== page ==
"All this she must possess," added Darcy, "and to all this she must yet add something more substantial, in the improvement of her mind by extensive reading." (39)

The first section of this passage describes the general definition of a true or accomplished woman during the time period. The description demonstrates how the quality of being a true lady has little to do with character and is instead dependent on one's upbringing and familial wealth. The distinction between a true lady and an ordinary woman is just a more specific version of the wealth dichotomy as only a wealthy family could afford the numerous tutor's required for a young girl to master the myriad of skills necessary to become "accomplished". Additionally this binary allows for a differentiation between old and new money, as even in the unlikely case that a woman's family were to get wealthy later in her life or if she were to marry a richer man and master these innumerable qualities, she would still seem like an outsider to a ground of true ladies as she would not possess the specific 'air and manner of walking' required by this elite class of women.

Mr. Darcy makes the classification of "accomplished" even more difficult to acquire by stating that on top of these skills, a true lady must also improve her mind through reading. This final requirement provides numerous challenges to any woman attempting to be a true lady, as reading is a time consuming activity that one must immerse themselves in to completely appreciate. Additionally, if one is trying to improve their mind through reading, the activity becomes even more time consuming and tiring. This penultimate requirement also implies that Victorian men, or at least Mr. Darcy, search for a wife with a captivating mind, an idea which seems to disregard the common notion that upper class men exclusively look for the qualities of beauty, wealth, and ability to look after an estate in a wife. The final layer of complexity in Mr. Darcy's comment is a jab towards Miss Bingley, who is obviously enamored by Mr. Darcy and demonstrates all the qualities of being a true lady, but who has previously demonstrated is incapable of submerging herself in reading. Mr. Darcy's final prerequisite allows Elizabeth to be put above Miss Bingley, where in conventional regards Miss Bingley seems to be a much more favorable wife.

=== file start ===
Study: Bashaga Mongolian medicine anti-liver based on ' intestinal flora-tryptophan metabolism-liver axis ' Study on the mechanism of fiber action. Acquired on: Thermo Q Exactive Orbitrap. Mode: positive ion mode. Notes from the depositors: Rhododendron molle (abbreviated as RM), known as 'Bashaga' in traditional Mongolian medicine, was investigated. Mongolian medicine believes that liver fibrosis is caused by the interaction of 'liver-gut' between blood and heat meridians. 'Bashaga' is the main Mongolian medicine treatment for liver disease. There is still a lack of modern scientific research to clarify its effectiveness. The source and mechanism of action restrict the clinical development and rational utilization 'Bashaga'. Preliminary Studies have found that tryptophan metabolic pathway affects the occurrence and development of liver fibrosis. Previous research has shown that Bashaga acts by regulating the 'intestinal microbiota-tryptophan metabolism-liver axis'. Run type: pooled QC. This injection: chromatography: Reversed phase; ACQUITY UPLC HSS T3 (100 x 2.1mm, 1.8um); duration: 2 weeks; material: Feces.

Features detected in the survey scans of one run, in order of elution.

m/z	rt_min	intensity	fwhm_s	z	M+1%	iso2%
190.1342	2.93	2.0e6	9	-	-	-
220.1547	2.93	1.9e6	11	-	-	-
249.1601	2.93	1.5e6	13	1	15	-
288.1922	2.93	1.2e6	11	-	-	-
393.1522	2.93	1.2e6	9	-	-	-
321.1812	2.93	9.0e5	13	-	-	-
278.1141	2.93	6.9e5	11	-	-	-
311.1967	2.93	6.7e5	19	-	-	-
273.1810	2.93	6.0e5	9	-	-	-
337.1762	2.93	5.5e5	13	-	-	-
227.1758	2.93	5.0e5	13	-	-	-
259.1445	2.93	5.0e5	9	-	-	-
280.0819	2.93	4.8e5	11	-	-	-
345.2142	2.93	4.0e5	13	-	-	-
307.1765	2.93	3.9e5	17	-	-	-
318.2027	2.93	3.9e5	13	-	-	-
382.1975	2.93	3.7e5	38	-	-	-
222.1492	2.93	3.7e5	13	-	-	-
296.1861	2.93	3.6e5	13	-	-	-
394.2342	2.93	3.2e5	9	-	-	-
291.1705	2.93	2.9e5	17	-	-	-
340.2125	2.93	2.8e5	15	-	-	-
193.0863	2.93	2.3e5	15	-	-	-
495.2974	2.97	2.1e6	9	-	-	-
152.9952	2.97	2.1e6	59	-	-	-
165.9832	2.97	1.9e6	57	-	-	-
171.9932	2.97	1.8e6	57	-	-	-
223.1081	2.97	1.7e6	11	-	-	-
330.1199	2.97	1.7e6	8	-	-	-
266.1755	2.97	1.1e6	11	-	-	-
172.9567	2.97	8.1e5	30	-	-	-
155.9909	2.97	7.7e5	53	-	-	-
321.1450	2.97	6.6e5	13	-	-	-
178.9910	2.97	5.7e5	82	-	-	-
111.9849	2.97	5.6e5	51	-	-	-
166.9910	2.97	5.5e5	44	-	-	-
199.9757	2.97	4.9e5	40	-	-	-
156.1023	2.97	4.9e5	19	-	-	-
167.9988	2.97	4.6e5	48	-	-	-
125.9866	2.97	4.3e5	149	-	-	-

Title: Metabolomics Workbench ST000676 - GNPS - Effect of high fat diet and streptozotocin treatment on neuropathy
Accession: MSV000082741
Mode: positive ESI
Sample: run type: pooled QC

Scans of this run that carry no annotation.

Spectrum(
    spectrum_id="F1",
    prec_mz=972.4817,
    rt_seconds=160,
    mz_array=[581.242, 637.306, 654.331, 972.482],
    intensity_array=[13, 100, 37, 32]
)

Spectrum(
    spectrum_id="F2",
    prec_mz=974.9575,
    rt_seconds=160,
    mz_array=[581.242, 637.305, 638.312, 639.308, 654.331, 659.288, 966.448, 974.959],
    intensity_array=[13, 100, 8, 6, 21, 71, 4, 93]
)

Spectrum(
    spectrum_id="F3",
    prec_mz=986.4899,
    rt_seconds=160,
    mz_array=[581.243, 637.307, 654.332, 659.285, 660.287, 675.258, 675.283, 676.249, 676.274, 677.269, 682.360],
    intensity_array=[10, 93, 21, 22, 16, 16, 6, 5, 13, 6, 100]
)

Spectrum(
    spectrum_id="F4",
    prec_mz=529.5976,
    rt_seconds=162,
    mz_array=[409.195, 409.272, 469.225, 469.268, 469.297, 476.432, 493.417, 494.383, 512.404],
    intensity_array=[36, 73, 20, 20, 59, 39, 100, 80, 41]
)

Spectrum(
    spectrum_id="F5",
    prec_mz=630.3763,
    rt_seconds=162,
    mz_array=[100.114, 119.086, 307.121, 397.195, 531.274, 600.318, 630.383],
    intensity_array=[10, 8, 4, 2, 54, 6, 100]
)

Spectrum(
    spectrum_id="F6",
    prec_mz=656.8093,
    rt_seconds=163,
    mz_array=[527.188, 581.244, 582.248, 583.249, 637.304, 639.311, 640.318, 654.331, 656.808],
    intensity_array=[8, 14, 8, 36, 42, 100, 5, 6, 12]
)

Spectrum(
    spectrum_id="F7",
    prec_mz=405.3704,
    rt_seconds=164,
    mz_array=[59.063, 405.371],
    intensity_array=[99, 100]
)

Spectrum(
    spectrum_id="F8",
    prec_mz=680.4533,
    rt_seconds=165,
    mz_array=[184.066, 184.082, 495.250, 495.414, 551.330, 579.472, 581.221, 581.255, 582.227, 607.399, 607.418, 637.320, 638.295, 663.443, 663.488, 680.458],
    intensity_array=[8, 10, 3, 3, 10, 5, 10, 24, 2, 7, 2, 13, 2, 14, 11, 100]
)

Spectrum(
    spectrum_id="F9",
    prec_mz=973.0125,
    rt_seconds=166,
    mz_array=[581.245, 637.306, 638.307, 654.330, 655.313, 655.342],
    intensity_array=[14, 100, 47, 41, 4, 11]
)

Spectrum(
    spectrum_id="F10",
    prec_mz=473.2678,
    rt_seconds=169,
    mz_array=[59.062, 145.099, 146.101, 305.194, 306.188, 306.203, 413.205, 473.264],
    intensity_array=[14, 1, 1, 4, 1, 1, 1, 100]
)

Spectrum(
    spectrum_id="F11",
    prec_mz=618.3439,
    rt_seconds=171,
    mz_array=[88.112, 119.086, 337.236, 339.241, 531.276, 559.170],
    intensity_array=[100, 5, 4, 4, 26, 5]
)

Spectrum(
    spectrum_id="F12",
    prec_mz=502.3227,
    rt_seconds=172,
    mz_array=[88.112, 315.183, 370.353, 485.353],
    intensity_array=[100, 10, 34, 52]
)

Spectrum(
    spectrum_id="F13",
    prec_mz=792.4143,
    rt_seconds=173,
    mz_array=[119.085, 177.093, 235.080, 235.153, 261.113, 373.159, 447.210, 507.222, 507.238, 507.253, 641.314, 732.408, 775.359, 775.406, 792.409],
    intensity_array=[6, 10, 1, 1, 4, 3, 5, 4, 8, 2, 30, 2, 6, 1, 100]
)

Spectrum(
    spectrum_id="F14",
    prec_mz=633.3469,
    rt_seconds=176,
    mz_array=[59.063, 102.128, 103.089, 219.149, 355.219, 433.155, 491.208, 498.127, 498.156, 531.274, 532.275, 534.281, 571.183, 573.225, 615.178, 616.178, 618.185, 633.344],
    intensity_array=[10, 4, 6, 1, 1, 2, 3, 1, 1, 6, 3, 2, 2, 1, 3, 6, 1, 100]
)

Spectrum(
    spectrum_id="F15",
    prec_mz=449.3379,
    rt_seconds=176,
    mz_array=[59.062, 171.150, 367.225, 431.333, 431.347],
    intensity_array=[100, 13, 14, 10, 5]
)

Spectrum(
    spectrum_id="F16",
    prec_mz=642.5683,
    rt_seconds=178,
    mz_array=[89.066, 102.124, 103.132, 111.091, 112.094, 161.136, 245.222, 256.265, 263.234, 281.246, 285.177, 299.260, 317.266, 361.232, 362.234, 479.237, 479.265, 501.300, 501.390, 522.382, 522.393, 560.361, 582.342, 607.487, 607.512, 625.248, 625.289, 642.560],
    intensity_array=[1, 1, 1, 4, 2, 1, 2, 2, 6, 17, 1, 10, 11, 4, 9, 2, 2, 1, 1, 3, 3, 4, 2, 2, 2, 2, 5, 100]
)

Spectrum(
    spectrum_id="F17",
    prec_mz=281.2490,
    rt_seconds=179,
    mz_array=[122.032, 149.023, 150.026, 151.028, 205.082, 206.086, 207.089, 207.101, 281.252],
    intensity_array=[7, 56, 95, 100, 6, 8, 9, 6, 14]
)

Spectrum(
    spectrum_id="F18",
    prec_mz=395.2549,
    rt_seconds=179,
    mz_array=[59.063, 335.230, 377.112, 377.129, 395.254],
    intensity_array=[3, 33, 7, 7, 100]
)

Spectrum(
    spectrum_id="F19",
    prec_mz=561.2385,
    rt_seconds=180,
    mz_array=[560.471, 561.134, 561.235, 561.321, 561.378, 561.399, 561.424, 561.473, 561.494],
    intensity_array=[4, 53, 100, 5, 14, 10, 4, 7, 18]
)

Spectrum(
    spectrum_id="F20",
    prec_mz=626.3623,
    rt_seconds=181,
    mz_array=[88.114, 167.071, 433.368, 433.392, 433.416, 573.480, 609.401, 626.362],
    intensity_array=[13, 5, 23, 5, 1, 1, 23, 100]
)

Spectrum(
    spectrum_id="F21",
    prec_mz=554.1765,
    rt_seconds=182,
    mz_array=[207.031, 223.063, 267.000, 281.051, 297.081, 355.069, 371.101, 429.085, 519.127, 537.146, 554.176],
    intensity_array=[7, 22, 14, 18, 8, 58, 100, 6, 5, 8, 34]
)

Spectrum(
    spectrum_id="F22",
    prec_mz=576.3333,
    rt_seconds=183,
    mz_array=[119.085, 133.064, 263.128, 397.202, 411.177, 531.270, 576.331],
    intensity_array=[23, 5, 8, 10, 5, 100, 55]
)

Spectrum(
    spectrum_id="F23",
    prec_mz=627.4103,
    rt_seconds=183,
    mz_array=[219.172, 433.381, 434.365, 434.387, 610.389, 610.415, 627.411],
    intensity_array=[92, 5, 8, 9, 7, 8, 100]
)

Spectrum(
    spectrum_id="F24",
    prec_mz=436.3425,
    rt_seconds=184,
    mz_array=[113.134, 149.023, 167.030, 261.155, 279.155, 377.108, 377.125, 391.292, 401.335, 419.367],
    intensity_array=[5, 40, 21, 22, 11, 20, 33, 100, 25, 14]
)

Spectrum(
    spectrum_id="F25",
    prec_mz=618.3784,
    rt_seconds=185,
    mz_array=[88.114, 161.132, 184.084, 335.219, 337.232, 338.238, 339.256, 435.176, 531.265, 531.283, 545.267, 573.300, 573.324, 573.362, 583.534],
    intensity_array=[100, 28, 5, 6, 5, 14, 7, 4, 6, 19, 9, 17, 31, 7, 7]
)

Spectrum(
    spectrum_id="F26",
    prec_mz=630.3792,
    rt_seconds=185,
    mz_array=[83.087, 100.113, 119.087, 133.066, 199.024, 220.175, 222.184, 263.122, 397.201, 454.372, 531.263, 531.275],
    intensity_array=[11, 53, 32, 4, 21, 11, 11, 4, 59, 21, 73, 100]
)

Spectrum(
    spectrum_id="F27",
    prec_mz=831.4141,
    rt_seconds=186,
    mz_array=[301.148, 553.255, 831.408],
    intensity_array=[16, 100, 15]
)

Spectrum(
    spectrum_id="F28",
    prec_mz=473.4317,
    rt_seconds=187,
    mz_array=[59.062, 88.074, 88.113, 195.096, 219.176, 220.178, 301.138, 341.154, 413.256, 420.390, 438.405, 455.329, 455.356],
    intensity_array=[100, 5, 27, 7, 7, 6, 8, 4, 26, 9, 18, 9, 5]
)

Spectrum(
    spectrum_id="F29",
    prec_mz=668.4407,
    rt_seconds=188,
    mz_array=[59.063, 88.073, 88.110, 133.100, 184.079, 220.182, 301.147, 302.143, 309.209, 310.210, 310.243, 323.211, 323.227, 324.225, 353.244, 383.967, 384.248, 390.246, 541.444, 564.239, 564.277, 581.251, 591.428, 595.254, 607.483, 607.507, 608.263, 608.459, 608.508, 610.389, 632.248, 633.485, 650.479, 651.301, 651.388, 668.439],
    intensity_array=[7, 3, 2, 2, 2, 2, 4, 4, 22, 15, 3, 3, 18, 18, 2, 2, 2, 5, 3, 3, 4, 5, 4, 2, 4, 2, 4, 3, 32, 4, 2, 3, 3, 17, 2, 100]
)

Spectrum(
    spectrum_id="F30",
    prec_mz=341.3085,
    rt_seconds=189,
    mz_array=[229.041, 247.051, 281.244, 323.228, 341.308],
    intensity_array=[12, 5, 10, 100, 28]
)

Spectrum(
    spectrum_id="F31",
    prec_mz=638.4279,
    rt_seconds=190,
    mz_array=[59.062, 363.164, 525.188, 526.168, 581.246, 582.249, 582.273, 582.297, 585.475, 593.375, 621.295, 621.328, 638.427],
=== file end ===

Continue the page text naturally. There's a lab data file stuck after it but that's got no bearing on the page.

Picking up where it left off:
Wednesday, February 14, 2018

Standardized Compassion

Suffering takes place everywhere, with everyone, but it’s hard to define. Like a lot of things in life, suffering is relative. Some whine over the tenderness of their steak, while others struggle to find their next meal. Obviously, the ethics and fairness behind that are questionable, but so is the solution. With so much disparity, how do you standardize suffering? And if you can’t standardize suffering, how do you standardize help or responsibility? In my opinion, the answer lies, at least partly, in the problem: relativity.

Surely the wealthy CEO should be giving a larger percent of their income, but that doesn’t mean that the average Joe shouldn’t also be giving. The reality is that there are maybe a couple thousand truly wealthy CEOs where as there are hundreds of millions Joes. For example, take a highly successful CEO’s salary, $11.5 million, and give it all to charity. Now take $50 from 230,000 average workers, and you get a similar $11.5 million. I like this scenario because it reminds me that you do not need an absurd amount of money or power to affect positive change. Obviously giving relative to your own scenario is key (the CEO can and should give a significant amount more than most), but I think just giving in general is even more important.

I think as humans, we have an innate responsibility to help other humans. Suffering is an integral part of us, but so is helping. Should people live their lives without helping anyone, then I think they’re missing a part of themselves (the punishment fits the crime in my opinion). In this way, I think giving involves more of embracing yourself and seeing what you can realistically donate than giving all that you can in the name of a clean conscience.

Note: I understand humans are not as altruistic as I described. I figured I would save everyone from more human-bashing. We get it, we suck.